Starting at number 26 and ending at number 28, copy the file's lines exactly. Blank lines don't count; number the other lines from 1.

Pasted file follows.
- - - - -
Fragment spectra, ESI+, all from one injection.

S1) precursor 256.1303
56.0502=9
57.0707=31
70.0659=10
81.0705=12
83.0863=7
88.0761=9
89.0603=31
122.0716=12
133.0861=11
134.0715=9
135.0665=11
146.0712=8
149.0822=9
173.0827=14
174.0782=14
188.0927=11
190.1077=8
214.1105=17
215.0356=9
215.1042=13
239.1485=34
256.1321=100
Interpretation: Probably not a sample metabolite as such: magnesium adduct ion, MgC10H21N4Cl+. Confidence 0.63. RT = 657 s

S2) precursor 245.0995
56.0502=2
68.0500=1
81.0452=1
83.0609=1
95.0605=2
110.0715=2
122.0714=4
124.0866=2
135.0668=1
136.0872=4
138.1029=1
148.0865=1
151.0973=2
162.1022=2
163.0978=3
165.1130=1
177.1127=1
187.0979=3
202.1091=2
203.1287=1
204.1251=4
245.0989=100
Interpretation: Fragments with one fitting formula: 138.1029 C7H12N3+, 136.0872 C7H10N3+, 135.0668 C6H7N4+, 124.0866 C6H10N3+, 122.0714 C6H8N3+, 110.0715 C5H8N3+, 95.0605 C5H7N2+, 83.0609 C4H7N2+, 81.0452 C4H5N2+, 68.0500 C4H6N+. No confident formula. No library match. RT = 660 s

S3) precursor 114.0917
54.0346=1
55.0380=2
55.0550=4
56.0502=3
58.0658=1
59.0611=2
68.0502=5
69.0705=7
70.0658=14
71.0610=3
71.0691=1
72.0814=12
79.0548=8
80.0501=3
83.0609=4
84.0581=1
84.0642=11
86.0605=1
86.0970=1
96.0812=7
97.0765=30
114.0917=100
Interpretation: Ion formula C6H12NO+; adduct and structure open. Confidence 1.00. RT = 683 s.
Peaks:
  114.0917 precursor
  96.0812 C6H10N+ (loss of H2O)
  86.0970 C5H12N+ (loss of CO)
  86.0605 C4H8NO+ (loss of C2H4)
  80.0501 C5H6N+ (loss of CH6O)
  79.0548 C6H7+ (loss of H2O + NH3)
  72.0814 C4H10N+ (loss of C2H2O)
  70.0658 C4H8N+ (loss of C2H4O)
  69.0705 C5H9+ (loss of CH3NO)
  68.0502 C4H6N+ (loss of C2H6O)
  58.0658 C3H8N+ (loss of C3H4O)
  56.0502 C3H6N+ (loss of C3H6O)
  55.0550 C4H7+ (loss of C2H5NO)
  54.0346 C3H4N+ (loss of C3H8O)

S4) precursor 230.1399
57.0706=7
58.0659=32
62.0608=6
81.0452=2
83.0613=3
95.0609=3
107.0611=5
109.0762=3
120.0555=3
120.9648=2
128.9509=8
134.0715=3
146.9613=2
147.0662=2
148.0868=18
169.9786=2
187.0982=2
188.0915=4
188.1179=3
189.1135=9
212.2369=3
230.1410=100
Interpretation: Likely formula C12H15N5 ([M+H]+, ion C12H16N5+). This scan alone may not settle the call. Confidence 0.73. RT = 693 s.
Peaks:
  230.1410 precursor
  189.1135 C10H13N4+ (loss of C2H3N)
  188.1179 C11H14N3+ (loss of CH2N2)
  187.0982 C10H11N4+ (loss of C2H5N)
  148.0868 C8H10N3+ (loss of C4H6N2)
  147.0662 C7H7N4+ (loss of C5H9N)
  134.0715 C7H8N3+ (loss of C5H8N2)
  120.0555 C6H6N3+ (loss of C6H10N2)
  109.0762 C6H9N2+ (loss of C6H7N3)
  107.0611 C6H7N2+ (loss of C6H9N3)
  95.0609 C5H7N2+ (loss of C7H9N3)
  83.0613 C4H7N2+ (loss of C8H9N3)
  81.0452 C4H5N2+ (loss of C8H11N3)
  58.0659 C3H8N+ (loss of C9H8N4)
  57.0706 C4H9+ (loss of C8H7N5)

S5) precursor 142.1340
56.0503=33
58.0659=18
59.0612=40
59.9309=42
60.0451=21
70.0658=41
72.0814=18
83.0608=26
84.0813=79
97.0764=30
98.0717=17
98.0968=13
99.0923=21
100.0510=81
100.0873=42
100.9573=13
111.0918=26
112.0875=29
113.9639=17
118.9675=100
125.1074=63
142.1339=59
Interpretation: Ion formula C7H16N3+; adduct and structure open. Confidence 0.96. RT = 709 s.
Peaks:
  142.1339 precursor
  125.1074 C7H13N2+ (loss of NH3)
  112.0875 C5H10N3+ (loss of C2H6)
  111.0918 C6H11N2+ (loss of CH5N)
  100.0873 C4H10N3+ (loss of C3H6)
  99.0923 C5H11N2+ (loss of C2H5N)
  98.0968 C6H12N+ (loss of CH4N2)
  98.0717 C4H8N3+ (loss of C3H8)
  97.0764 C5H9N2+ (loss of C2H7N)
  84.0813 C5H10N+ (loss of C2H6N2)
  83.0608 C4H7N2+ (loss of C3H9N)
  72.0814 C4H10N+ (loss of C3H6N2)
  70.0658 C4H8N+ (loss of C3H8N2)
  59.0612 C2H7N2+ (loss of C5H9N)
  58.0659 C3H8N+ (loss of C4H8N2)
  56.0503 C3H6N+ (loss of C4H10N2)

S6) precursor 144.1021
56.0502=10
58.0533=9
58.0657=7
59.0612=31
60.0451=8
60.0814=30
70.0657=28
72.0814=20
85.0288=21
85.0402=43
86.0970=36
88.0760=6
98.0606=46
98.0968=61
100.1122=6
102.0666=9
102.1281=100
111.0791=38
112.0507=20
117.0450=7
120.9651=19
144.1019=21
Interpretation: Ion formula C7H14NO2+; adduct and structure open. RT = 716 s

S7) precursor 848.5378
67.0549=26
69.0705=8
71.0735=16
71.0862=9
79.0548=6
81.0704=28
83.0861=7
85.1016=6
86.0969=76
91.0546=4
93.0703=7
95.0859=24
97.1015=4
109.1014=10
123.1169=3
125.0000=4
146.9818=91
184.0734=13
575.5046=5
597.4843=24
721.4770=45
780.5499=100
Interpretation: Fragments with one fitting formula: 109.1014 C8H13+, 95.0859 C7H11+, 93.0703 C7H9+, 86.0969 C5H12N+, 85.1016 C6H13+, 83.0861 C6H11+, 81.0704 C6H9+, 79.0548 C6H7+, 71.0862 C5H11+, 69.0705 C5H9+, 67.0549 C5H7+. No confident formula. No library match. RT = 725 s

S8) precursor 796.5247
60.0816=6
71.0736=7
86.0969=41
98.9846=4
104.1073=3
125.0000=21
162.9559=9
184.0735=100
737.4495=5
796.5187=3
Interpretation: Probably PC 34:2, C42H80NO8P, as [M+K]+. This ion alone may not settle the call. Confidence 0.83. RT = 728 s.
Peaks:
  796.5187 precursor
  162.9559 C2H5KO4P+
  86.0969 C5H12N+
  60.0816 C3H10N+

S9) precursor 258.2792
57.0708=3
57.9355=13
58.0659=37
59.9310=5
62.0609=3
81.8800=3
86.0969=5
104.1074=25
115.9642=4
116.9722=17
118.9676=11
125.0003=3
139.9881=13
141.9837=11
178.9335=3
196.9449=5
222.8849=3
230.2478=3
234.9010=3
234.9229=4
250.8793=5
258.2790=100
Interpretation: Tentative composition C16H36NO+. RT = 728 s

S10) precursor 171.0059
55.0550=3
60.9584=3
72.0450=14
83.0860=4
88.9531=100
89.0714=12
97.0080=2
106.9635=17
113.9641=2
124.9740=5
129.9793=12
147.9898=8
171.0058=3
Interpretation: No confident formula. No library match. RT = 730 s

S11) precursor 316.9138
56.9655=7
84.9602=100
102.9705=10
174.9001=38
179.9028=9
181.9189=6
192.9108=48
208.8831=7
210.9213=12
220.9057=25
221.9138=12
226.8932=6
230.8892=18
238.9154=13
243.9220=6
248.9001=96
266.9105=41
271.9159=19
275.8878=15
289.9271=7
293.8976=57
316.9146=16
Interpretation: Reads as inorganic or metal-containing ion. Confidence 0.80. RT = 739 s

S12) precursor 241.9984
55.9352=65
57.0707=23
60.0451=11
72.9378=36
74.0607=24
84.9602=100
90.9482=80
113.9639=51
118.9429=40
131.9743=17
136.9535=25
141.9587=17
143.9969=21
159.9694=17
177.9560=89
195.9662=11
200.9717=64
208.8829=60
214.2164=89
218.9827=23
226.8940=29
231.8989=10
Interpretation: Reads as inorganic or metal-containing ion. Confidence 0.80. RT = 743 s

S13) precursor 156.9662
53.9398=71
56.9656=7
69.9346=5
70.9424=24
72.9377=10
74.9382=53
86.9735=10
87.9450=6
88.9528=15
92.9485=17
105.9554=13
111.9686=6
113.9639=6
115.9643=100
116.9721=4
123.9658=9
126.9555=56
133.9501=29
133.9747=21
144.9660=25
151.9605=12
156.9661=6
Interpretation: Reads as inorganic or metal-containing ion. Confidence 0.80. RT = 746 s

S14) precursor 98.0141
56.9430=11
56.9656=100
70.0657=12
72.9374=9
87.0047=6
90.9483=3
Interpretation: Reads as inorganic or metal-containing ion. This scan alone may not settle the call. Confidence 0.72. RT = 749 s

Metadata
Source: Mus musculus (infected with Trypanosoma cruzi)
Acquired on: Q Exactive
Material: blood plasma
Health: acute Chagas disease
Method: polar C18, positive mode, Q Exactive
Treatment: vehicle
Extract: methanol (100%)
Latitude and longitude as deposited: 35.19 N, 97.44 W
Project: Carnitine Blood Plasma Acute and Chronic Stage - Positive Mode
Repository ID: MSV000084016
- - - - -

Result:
S2) precursor 245.0995
56.0502=2
68.0500=1